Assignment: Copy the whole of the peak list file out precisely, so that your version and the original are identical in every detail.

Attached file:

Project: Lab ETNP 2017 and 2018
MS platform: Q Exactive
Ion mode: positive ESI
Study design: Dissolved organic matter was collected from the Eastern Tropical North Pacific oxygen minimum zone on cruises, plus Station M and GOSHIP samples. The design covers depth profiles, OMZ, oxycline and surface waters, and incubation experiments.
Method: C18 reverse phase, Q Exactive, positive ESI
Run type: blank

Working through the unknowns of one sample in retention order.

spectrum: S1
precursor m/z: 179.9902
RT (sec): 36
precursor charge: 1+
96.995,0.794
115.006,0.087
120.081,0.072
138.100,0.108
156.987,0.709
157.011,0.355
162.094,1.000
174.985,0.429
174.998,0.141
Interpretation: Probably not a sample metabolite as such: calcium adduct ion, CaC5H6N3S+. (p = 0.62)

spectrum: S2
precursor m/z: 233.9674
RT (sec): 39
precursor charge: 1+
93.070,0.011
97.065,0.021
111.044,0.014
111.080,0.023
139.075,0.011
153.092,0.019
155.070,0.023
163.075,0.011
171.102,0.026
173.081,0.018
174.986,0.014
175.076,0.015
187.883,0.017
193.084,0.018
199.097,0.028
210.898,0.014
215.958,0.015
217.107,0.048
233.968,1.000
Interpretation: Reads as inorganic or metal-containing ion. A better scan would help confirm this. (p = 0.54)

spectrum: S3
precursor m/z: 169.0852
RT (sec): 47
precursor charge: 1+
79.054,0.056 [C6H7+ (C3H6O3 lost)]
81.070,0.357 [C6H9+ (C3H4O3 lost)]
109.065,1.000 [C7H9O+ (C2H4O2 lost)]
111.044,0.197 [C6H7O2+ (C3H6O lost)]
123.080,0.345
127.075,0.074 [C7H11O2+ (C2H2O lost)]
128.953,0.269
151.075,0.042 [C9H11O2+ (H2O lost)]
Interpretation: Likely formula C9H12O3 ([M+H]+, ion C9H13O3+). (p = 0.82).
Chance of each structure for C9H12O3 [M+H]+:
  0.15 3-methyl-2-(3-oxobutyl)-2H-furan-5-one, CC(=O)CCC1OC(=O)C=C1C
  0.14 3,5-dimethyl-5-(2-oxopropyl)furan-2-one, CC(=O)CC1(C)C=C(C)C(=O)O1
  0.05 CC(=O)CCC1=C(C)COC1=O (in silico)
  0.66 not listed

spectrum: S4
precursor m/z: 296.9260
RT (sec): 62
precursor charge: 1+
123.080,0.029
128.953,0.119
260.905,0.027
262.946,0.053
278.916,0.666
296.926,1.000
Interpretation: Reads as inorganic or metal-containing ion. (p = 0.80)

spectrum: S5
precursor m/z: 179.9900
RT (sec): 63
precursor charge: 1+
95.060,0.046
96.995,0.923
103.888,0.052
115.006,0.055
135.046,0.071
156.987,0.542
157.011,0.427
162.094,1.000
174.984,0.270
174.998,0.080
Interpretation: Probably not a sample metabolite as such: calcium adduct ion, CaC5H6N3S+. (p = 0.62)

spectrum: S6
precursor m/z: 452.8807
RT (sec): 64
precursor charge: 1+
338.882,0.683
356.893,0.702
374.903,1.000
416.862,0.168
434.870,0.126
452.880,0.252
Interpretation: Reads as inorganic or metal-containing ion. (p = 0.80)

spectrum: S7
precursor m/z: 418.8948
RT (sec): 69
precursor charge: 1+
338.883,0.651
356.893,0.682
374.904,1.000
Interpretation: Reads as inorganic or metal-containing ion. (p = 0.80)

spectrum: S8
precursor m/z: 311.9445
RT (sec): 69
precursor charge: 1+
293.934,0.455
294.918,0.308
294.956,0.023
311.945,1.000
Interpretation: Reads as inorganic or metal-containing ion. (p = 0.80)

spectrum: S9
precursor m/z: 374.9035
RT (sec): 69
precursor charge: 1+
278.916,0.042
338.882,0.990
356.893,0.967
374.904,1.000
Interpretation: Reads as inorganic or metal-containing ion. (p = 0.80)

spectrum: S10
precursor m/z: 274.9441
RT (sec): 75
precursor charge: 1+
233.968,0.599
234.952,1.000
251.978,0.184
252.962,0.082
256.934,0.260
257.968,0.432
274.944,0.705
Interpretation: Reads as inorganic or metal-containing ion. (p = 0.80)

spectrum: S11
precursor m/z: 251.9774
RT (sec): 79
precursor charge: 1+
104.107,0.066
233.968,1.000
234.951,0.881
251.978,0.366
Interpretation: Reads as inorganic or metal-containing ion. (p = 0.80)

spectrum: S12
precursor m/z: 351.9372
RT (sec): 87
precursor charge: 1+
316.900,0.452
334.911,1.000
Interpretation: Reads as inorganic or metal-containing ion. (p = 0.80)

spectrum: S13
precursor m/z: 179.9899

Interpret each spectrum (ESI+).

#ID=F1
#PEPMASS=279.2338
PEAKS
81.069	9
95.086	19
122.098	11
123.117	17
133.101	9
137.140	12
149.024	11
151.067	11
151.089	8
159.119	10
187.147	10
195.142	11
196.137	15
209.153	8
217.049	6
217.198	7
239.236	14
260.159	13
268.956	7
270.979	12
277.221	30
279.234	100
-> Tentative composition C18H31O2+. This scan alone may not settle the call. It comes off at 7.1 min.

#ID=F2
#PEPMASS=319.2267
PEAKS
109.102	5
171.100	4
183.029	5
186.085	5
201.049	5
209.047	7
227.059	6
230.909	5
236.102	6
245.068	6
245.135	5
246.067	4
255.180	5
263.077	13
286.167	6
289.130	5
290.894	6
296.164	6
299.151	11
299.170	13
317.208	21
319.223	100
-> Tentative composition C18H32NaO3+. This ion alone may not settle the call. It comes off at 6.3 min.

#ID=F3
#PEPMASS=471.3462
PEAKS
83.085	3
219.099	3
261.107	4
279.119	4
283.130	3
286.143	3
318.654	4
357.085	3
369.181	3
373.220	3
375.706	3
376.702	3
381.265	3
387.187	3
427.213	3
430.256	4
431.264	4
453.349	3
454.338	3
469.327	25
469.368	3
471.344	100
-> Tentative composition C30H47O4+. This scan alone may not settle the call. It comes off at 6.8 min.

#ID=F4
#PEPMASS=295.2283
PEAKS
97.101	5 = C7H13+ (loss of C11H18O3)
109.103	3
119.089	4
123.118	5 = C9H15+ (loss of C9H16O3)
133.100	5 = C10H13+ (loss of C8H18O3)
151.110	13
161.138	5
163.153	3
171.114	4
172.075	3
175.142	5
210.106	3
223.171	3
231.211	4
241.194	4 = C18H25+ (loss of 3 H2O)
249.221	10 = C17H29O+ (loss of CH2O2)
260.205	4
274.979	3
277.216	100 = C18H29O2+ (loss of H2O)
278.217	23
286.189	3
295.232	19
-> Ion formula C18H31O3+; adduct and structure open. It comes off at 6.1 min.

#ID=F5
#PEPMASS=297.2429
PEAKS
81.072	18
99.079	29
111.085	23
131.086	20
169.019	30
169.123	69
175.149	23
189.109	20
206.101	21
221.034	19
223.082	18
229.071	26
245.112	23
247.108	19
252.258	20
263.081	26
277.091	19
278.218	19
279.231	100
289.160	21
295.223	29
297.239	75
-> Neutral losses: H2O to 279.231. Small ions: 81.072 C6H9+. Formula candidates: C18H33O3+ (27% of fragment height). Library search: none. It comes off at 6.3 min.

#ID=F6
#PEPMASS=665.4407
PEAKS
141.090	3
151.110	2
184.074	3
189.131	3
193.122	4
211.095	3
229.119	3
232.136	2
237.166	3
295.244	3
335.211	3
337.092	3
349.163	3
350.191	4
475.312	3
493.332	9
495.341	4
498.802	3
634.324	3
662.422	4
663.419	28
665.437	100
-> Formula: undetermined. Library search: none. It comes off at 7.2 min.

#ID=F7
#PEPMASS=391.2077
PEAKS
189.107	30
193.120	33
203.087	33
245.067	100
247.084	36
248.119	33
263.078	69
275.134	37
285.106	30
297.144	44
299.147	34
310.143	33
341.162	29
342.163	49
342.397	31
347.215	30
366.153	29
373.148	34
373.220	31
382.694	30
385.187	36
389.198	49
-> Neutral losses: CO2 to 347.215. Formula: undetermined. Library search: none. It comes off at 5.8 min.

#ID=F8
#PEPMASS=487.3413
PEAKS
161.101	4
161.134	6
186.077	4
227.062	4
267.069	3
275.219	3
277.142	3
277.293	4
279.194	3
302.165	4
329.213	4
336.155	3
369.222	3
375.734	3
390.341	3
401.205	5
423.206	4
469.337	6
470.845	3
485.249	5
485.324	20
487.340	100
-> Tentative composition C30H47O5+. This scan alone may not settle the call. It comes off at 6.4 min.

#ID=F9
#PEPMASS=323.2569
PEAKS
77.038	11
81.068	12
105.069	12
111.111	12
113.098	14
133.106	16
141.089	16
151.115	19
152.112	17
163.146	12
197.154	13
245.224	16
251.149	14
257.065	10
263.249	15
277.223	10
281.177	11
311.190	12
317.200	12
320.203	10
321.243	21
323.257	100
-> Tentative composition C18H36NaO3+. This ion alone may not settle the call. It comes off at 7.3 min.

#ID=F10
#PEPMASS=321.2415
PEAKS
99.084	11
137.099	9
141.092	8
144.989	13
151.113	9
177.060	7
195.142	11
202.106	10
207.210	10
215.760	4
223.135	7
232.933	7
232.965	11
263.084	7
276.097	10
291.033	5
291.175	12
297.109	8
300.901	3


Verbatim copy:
Project: Lab ETNP 2017 and 2018
MS platform: Q Exactive
Ion mode: positive ESI
Study design: Dissolved organic matter was collected from the Eastern Tropical North Pacific oxygen minimum zone on cruises, plus Station M and GOSHIP samples. The design covers depth profiles, OMZ, oxycline and surface waters, and incubation experiments.
Method: C18 reverse phase, Q Exactive, positive ESI
Run type: blank

Working through the unknowns of one sample in retention order.

spectrum: S1
precursor m/z: 179.9902
RT (sec): 36
precursor charge: 1+
96.995,0.794
115.006,0.087
120.081,0.072
138.100,0.108
156.987,0.709
157.011,0.355
162.094,1.000
174.985,0.429
174.998,0.141
Interpretation: Probably not a sample metabolite as such: calcium adduct ion, CaC5H6N3S+. (p = 0.62)

spectrum: S2
precursor m/z: 233.9674
RT (sec): 39
precursor charge: 1+
93.070,0.011
97.065,0.021
111.044,0.014
111.080,0.023
139.075,0.011
153.092,0.019
155.070,0.023
163.075,0.011
171.102,0.026
173.081,0.018
174.986,0.014
175.076,0.015
187.883,0.017
193.084,0.018
199.097,0.028
210.898,0.014
215.958,0.015
217.107,0.048
233.968,1.000
Interpretation: Reads as inorganic or metal-containing ion. A better scan would help confirm this. (p = 0.54)

spectrum: S3
precursor m/z: 169.0852
RT (sec): 47
precursor charge: 1+
79.054,0.056 [C6H7+ (C3H6O3 lost)]
81.070,0.357 [C6H9+ (C3H4O3 lost)]
109.065,1.000 [C7H9O+ (C2H4O2 lost)]
111.044,0.197 [C6H7O2+ (C3H6O lost)]
123.080,0.345
127.075,0.074 [C7H11O2+ (C2H2O lost)]
128.953,0.269
151.075,0.042 [C9H11O2+ (H2O lost)]
Interpretation: Likely formula C9H12O3 ([M+H]+, ion C9H13O3+). (p = 0.82).
Chance of each structure for C9H12O3 [M+H]+:
  0.15 3-methyl-2-(3-oxobutyl)-2H-furan-5-one, CC(=O)CCC1OC(=O)C=C1C
  0.14 3,5-dimethyl-5-(2-oxopropyl)furan-2-one, CC(=O)CC1(C)C=C(C)C(=O)O1
  0.05 CC(=O)CCC1=C(C)COC1=O (in silico)
  0.66 not listed

spectrum: S4
precursor m/z: 296.9260
RT (sec): 62
precursor charge: 1+
123.080,0.029
128.953,0.119
260.905,0.027
262.946,0.053
278.916,0.666
296.926,1.000
Interpretation: Reads as inorganic or metal-containing ion. (p = 0.80)

spectrum: S5
precursor m/z: 179.9900
RT (sec): 63
precursor charge: 1+
95.060,0.046
96.995,0.923
103.888,0.052
115.006,0.055
135.046,0.071
156.987,0.542
157.011,0.427
162.094,1.000
174.984,0.270
174.998,0.080
Interpretation: Probably not a sample metabolite as such: calcium adduct ion, CaC5H6N3S+. (p = 0.62)

spectrum: S6
precursor m/z: 452.8807
RT (sec): 64
precursor charge: 1+
338.882,0.683
356.893,0.702
374.903,1.000
416.862,0.168
434.870,0.126
452.880,0.252
Interpretation: Reads as inorganic or metal-containing ion. (p = 0.80)

spectrum: S7
precursor m/z: 418.8948
RT (sec): 69
precursor charge: 1+
338.883,0.651
356.893,0.682
374.904,1.000
Interpretation: Reads as inorganic or metal-containing ion. (p = 0.80)

spectrum: S8
precursor m/z: 311.9445
RT (sec): 69
precursor charge: 1+
293.934,0.455
294.918,0.308
294.956,0.023
311.945,1.000
Interpretation: Reads as inorganic or metal-containing ion. (p = 0.80)

spectrum: S9
precursor m/z: 374.9035
RT (sec): 69
precursor charge: 1+
278.916,0.042
338.882,0.990
356.893,0.967
374.904,1.000
Interpretation: Reads as inorganic or metal-containing ion. (p = 0.80)

spectrum: S10
precursor m/z: 274.9441
RT (sec): 75
precursor charge: 1+
233.968,0.599
234.952,1.000
251.978,0.184
252.962,0.082
256.934,0.260
257.968,0.432
274.944,0.705
Interpretation: Reads as inorganic or metal-containing ion. (p = 0.80)

spectrum: S11
precursor m/z: 251.9774
RT (sec): 79
precursor charge: 1+
104.107,0.066
233.968,1.000
234.951,0.881
251.978,0.366
Interpretation: Reads as inorganic or metal-containing ion. (p = 0.80)

spectrum: S12
precursor m/z: 351.9372
RT (sec): 87
precursor charge: 1+
316.900,0.452
334.911,1.000
Interpretation: Reads as inorganic or metal-containing ion. (p = 0.80)

spectrum: S13
precursor m/z: 179.9899

Interpret each spectrum (ESI+).

#ID=F1
#PEPMASS=279.2338
PEAKS
81.069	9
95.086	19
122.098	11
123.117	17
133.101	9
137.140	12
149.024	11
151.067	11
151.089	8
159.119	10
187.147	10
195.142	11
196.137	15
209.153	8
217.049	6
217.198	7
239.236	14
260.159	13
268.956	7
270.979	12
277.221	30
279.234	100
-> Tentative composition C18H31O2+. This scan alone may not settle the call. It comes off at 7.1 min.

#ID=F2
#PEPMASS=319.2267
PEAKS
109.102	5
171.100	4
183.029	5
186.085	5
201.049	5
209.047	7
227.059	6
230.909	5
236.102	6
245.068	6
245.135	5
246.067	4
255.180	5
263.077	13
286.167	6
289.130	5
290.894	6
296.164	6
299.151	11
299.170	13
317.208	21
319.223	100
-> Tentative composition C18H32NaO3+. This ion alone may not settle the call. It comes off at 6.3 min.

#ID=F3
#PEPMASS=471.3462
PEAKS
83.085	3
219.099	3
261.107	4
279.119	4
283.130	3
286.143	3
318.654	4
357.085	3
369.181	3
373.220	3
375.706	3
376.702	3
381.265	3
387.187	3
427.213	3
430.256	4
431.264	4
453.349	3
454.338	3
469.327	25
469.368	3
471.344	100
-> Tentative composition C30H47O4+. This scan alone may not settle the call. It comes off at 6.8 min.

#ID=F4
#PEPMASS=295.2283
PEAKS
97.101	5 = C7H13+ (loss of C11H18O3)
109.103	3
119.089	4
123.118	5 = C9H15+ (loss of C9H16O3)
133.100	5 = C10H13+ (loss of C8H18O3)
151.110	13
161.138	5
163.153	3
171.114	4
172.075	3
175.142	5
210.106	3
223.171	3
231.211	4
241.194	4 = C18H25+ (loss of 3 H2O)
249.221	10 = C17H29O+ (loss of CH2O2)
260.205	4
274.979	3
277.216	100 = C18H29O2+ (loss of H2O)
278.217	23
286.189	3
295.232	19
-> Ion formula C18H31O3+; adduct and structure open. It comes off at 6.1 min.

#ID=F5
#PEPMASS=297.2429
PEAKS
81.072	18
99.079	29
111.085	23
131.086	20
169.019	30
169.123	69
175.149	23
189.109	20
206.101	21
221.034	19
223.082	18
229.071	26
245.112	23
247.108	19
252.258	20
263.081	26
277.091	19
278.218	19
279.231	100
289.160	21
295.223	29
297.239	75
-> Neutral losses: H2O to 279.231. Small ions: 81.072 C6H9+. Formula candidates: C18H33O3+ (27% of fragment height). Library search: none. It comes off at 6.3 min.

#ID=F6
#PEPMASS=665.4407
PEAKS
141.090	3
151.110	2
184.074	3
189.131	3
193.122	4
211.095	3
229.119	3
232.136	2
237.166	3
295.244	3
335.211	3
337.092	3
349.163	3
350.191	4
475.312	3
493.332	9
495.341	4
498.802	3
634.324	3
662.422	4
663.419	28
665.437	100
-> Formula: undetermined. Library search: none. It comes off at 7.2 min.

#ID=F7
#PEPMASS=391.2077
PEAKS
189.107	30
193.120	33
203.087	33
245.067	100
247.084	36
248.119	33
263.078	69
275.134	37
285.106	30
297.144	44
299.147	34
310.143	33
341.162	29
342.163	49
342.397	31
347.215	30
366.153	29
373.148	34
373.220	31
382.694	30
385.187	36
389.198	49
-> Neutral losses: CO2 to 347.215. Formula: undetermined. Library search: none. It comes off at 5.8 min.

#ID=F8
#PEPMASS=487.3413
PEAKS
161.101	4
161.134	6
186.077	4
227.062	4
267.069	3
275.219	3
277.142	3
277.293	4
279.194	3
302.165	4
329.213	4
336.155	3
369.222	3
375.734	3
390.341	3
401.205	5
423.206	4
469.337	6
470.845	3
485.249	5
485.324	20
487.340	100
-> Tentative composition C30H47O5+. This scan alone may not settle the call. It comes off at 6.4 min.

#ID=F9
#PEPMASS=323.2569
PEAKS
77.038	11
81.068	12
105.069	12
111.111	12
113.098	14
133.106	16
141.089	16
151.115	19
152.112	17
163.146	12
197.154	13
245.224	16
251.149	14
257.065	10
263.249	15
277.223	10
281.177	11
311.190	12
317.200	12
320.203	10
321.243	21
323.257	100
-> Tentative composition C18H36NaO3+. This ion alone may not settle the call. It comes off at 7.3 min.

#ID=F10
#PEPMASS=321.2415
PEAKS
99.084	11
137.099	9
141.092	8
144.989	13
151.113	9
177.060	7
195.142	11
202.106	10
207.210	10
215.760	4
223.135	7
232.933	7
232.965	11
263.084	7
276.097	10
291.033	5
291.175	12
297.109	8
300.901	3